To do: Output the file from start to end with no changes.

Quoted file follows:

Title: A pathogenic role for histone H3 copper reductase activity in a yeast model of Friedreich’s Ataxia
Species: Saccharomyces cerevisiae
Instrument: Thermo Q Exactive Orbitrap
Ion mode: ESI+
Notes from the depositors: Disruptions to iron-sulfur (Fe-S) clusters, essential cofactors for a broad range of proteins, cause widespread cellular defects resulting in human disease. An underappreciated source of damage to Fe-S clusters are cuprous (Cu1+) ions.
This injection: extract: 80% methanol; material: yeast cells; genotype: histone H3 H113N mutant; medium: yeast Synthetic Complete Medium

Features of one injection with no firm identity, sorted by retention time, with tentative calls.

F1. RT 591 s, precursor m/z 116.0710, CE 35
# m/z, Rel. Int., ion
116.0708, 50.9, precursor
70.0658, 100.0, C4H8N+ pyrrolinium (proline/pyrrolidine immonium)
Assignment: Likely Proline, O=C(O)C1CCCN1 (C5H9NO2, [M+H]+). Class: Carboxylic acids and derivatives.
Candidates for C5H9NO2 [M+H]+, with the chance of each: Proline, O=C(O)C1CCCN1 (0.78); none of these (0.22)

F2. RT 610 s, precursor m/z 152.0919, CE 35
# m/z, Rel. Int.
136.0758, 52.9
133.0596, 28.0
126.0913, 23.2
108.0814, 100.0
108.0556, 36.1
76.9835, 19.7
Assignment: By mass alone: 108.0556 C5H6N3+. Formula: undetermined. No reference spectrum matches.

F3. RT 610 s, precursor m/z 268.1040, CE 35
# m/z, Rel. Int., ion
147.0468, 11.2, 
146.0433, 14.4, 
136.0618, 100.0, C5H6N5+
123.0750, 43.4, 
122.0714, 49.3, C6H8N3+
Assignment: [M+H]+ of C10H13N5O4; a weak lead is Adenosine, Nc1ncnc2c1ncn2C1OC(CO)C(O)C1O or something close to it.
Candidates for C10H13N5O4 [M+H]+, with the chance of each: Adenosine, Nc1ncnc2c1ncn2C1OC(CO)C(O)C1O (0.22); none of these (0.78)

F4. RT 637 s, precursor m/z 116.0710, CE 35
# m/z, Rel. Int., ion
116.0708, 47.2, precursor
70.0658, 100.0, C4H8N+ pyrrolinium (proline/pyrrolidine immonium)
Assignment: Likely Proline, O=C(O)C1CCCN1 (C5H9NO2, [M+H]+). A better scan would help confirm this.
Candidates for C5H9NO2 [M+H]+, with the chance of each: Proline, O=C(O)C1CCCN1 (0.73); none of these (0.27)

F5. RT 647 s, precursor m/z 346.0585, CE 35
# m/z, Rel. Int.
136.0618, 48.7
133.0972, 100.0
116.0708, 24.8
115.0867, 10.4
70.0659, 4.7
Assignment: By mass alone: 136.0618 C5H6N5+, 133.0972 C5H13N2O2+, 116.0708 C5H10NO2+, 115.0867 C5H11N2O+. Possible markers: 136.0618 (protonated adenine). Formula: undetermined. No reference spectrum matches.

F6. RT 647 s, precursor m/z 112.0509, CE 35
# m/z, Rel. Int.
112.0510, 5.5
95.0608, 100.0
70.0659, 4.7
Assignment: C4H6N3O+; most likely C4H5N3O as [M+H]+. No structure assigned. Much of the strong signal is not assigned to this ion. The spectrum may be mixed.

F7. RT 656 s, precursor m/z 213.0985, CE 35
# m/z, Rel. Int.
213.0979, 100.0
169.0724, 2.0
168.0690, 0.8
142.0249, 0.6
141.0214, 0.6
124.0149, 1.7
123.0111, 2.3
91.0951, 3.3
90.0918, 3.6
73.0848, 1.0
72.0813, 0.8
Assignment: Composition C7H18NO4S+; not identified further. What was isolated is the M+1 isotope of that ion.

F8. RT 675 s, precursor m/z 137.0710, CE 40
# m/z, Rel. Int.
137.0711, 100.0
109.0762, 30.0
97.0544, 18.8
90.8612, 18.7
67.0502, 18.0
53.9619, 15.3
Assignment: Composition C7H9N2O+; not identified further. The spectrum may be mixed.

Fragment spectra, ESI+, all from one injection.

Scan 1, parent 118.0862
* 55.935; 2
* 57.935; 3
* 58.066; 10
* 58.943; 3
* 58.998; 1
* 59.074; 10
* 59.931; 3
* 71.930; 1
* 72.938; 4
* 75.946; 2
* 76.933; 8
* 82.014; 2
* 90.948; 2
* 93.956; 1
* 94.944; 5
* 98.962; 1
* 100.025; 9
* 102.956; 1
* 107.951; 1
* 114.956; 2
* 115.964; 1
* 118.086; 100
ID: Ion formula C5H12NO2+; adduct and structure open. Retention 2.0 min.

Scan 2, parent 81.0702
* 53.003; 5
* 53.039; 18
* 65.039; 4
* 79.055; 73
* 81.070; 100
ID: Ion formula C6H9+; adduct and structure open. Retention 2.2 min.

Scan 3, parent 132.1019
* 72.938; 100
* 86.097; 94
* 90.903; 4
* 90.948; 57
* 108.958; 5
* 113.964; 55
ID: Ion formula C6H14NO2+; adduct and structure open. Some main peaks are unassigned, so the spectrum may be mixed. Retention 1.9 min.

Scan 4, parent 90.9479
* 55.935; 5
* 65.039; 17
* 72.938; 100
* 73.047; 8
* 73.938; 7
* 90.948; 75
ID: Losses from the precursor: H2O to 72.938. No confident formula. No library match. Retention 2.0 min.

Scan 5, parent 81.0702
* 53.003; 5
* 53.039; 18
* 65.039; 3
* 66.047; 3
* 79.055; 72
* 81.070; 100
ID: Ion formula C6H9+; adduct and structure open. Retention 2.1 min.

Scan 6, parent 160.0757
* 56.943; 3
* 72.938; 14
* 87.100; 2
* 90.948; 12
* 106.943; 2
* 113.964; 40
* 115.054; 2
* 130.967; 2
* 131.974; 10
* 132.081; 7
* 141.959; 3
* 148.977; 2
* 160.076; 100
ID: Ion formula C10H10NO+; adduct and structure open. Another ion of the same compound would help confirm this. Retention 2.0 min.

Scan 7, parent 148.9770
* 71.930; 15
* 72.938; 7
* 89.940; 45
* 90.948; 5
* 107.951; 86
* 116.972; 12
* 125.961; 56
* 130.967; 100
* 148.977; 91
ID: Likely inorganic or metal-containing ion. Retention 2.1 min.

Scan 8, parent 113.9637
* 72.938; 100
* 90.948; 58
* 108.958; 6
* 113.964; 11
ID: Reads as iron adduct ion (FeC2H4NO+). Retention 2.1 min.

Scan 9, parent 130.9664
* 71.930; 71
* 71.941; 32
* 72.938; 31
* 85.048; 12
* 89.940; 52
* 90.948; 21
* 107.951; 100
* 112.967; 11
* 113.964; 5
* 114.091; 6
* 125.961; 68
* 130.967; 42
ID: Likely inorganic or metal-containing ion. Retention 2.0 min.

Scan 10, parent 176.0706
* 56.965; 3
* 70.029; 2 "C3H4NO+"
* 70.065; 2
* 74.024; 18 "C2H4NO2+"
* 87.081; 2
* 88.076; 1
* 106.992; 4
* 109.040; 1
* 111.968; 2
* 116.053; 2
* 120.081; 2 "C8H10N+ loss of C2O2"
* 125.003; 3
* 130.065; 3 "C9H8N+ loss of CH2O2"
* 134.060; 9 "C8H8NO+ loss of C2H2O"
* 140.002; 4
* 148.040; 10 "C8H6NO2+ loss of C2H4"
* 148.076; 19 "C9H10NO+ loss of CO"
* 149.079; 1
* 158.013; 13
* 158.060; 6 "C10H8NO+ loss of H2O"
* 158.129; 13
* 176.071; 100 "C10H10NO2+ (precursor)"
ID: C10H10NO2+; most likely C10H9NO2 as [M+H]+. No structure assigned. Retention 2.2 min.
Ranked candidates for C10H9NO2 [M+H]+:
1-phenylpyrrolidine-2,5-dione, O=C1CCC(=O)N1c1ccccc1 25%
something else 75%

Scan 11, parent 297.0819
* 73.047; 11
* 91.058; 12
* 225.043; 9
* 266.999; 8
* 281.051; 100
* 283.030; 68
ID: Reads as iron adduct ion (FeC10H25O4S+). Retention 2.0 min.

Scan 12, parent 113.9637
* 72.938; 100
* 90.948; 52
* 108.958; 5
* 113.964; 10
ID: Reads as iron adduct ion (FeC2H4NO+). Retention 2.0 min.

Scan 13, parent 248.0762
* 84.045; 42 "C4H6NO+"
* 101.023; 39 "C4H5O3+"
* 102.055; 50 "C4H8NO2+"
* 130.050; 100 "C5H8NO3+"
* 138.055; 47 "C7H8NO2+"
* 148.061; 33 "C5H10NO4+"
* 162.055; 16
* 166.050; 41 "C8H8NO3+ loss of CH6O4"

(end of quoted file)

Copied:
Title: A pathogenic role for histone H3 copper reductase activity in a yeast model of Friedreich’s Ataxia
Species: Saccharomyces cerevisiae
Instrument: Thermo Q Exactive Orbitrap
Ion mode: ESI+
Notes from the depositors: Disruptions to iron-sulfur (Fe-S) clusters, essential cofactors for a broad range of proteins, cause widespread cellular defects resulting in human disease. An underappreciated source of damage to Fe-S clusters are cuprous (Cu1+) ions.
This injection: extract: 80% methanol; material: yeast cells; genotype: histone H3 H113N mutant; medium: yeast Synthetic Complete Medium

Features of one injection with no firm identity, sorted by retention time, with tentative calls.

F1. RT 591 s, precursor m/z 116.0710, CE 35
# m/z, Rel. Int., ion
116.0708, 50.9, precursor
70.0658, 100.0, C4H8N+ pyrrolinium (proline/pyrrolidine immonium)
Assignment: Likely Proline, O=C(O)C1CCCN1 (C5H9NO2, [M+H]+). Class: Carboxylic acids and derivatives.
Candidates for C5H9NO2 [M+H]+, with the chance of each: Proline, O=C(O)C1CCCN1 (0.78); none of these (0.22)

F2. RT 610 s, precursor m/z 152.0919, CE 35
# m/z, Rel. Int.
136.0758, 52.9
133.0596, 28.0
126.0913, 23.2
108.0814, 100.0
108.0556, 36.1
76.9835, 19.7
Assignment: By mass alone: 108.0556 C5H6N3+. Formula: undetermined. No reference spectrum matches.

F3. RT 610 s, precursor m/z 268.1040, CE 35
# m/z, Rel. Int., ion
147.0468, 11.2, 
146.0433, 14.4, 
136.0618, 100.0, C5H6N5+
123.0750, 43.4, 
122.0714, 49.3, C6H8N3+
Assignment: [M+H]+ of C10H13N5O4; a weak lead is Adenosine, Nc1ncnc2c1ncn2C1OC(CO)C(O)C1O or something close to it.
Candidates for C10H13N5O4 [M+H]+, with the chance of each: Adenosine, Nc1ncnc2c1ncn2C1OC(CO)C(O)C1O (0.22); none of these (0.78)

F4. RT 637 s, precursor m/z 116.0710, CE 35
# m/z, Rel. Int., ion
116.0708, 47.2, precursor
70.0658, 100.0, C4H8N+ pyrrolinium (proline/pyrrolidine immonium)
Assignment: Likely Proline, O=C(O)C1CCCN1 (C5H9NO2, [M+H]+). A better scan would help confirm this.
Candidates for C5H9NO2 [M+H]+, with the chance of each: Proline, O=C(O)C1CCCN1 (0.73); none of these (0.27)

F5. RT 647 s, precursor m/z 346.0585, CE 35
# m/z, Rel. Int.
136.0618, 48.7
133.0972, 100.0
116.0708, 24.8
115.0867, 10.4
70.0659, 4.7
Assignment: By mass alone: 136.0618 C5H6N5+, 133.0972 C5H13N2O2+, 116.0708 C5H10NO2+, 115.0867 C5H11N2O+. Possible markers: 136.0618 (protonated adenine). Formula: undetermined. No reference spectrum matches.

F6. RT 647 s, precursor m/z 112.0509, CE 35
# m/z, Rel. Int.
112.0510, 5.5
95.0608, 100.0
70.0659, 4.7
Assignment: C4H6N3O+; most likely C4H5N3O as [M+H]+. No structure assigned. Much of the strong signal is not assigned to this ion. The spectrum may be mixed.

F7. RT 656 s, precursor m/z 213.0985, CE 35
# m/z, Rel. Int.
213.0979, 100.0
169.0724, 2.0
168.0690, 0.8
142.0249, 0.6
141.0214, 0.6
124.0149, 1.7
123.0111, 2.3
91.0951, 3.3
90.0918, 3.6
73.0848, 1.0
72.0813, 0.8
Assignment: Composition C7H18NO4S+; not identified further. What was isolated is the M+1 isotope of that ion.

F8. RT 675 s, precursor m/z 137.0710, CE 40
# m/z, Rel. Int.
137.0711, 100.0
109.0762, 30.0
97.0544, 18.8
90.8612, 18.7
67.0502, 18.0
53.9619, 15.3
Assignment: Composition C7H9N2O+; not identified further. The spectrum may be mixed.

Fragment spectra, ESI+, all from one injection.

Scan 1, parent 118.0862
* 55.935; 2
* 57.935; 3
* 58.066; 10
* 58.943; 3
* 58.998; 1
* 59.074; 10
* 59.931; 3
* 71.930; 1
* 72.938; 4
* 75.946; 2
* 76.933; 8
* 82.014; 2
* 90.948; 2
* 93.956; 1
* 94.944; 5
* 98.962; 1
* 100.025; 9
* 102.956; 1
* 107.951; 1
* 114.956; 2
* 115.964; 1
* 118.086; 100
ID: Ion formula C5H12NO2+; adduct and structure open. Retention 2.0 min.

Scan 2, parent 81.0702
* 53.003; 5
* 53.039; 18
* 65.039; 4
* 79.055; 73
* 81.070; 100
ID: Ion formula C6H9+; adduct and structure open. Retention 2.2 min.

Scan 3, parent 132.1019
* 72.938; 100
* 86.097; 94
* 90.903; 4
* 90.948; 57
* 108.958; 5
* 113.964; 55
ID: Ion formula C6H14NO2+; adduct and structure open. Some main peaks are unassigned, so the spectrum may be mixed. Retention 1.9 min.

Scan 4, parent 90.9479
* 55.935; 5
* 65.039; 17
* 72.938; 100
* 73.047; 8
* 73.938; 7
* 90.948; 75
ID: Losses from the precursor: H2O to 72.938. No confident formula. No library match. Retention 2.0 min.

Scan 5, parent 81.0702
* 53.003; 5
* 53.039; 18
* 65.039; 3
* 66.047; 3
* 79.055; 72
* 81.070; 100
ID: Ion formula C6H9+; adduct and structure open. Retention 2.1 min.

Scan 6, parent 160.0757
* 56.943; 3
* 72.938; 14
* 87.100; 2
* 90.948; 12
* 106.943; 2
* 113.964; 40
* 115.054; 2
* 130.967; 2
* 131.974; 10
* 132.081; 7
* 141.959; 3
* 148.977; 2
* 160.076; 100
ID: Ion formula C10H10NO+; adduct and structure open. Another ion of the same compound would help confirm this. Retention 2.0 min.

Scan 7, parent 148.9770
* 71.930; 15
* 72.938; 7
* 89.940; 45
* 90.948; 5
* 107.951; 86
* 116.972; 12
* 125.961; 56
* 130.967; 100
* 148.977; 91
ID: Likely inorganic or metal-containing ion. Retention 2.1 min.

Scan 8, parent 113.9637
* 72.938; 100
* 90.948; 58
* 108.958; 6
* 113.964; 11
ID: Reads as iron adduct ion (FeC2H4NO+). Retention 2.1 min.

Scan 9, parent 130.9664
* 71.930; 71
* 71.941; 32
* 72.938; 31
* 85.048; 12
* 89.940; 52
* 90.948; 21
* 107.951; 100
* 112.967; 11
* 113.964; 5
* 114.091; 6
* 125.961; 68
* 130.967; 42
ID: Likely inorganic or metal-containing ion. Retention 2.0 min.

Scan 10, parent 176.0706
* 56.965; 3
* 70.029; 2 "C3H4NO+"
* 70.065; 2
* 74.024; 18 "C2H4NO2+"
* 87.081; 2
* 88.076; 1
* 106.992; 4
* 109.040; 1
* 111.968; 2
* 116.053; 2
* 120.081; 2 "C8H10N+ loss of C2O2"
* 125.003; 3
* 130.065; 3 "C9H8N+ loss of CH2O2"
* 134.060; 9 "C8H8NO+ loss of C2H2O"
* 140.002; 4
* 148.040; 10 "C8H6NO2+ loss of C2H4"
* 148.076; 19 "C9H10NO+ loss of CO"
* 149.079; 1
* 158.013; 13
* 158.060; 6 "C10H8NO+ loss of H2O"
* 158.129; 13
* 176.071; 100 "C10H10NO2+ (precursor)"
ID: C10H10NO2+; most likely C10H9NO2 as [M+H]+. No structure assigned. Retention 2.2 min.
Ranked candidates for C10H9NO2 [M+H]+:
1-phenylpyrrolidine-2,5-dione, O=C1CCC(=O)N1c1ccccc1 25%
something else 75%

Scan 11, parent 297.0819
* 73.047; 11
* 91.058; 12
* 225.043; 9
* 266.999; 8
* 281.051; 100
* 283.030; 68
ID: Reads as iron adduct ion (FeC10H25O4S+). Retention 2.0 min.

Scan 12, parent 113.9637
* 72.938; 100
* 90.948; 52
* 108.958; 5
* 113.964; 10
ID: Reads as iron adduct ion (FeC2H4NO+). Retention 2.0 min.

Scan 13, parent 248.0762
* 84.045; 42 "C4H6NO+"
* 101.023; 39 "C4H5O3+"
* 102.055; 50 "C4H8NO2+"
* 130.050; 100 "C5H8NO3+"
* 138.055; 47 "C7H8NO2+"
* 148.061; 33 "C5H10NO4+"
* 162.055; 16
* 166.050; 41 "C8H8NO3+ loss of CH6O4"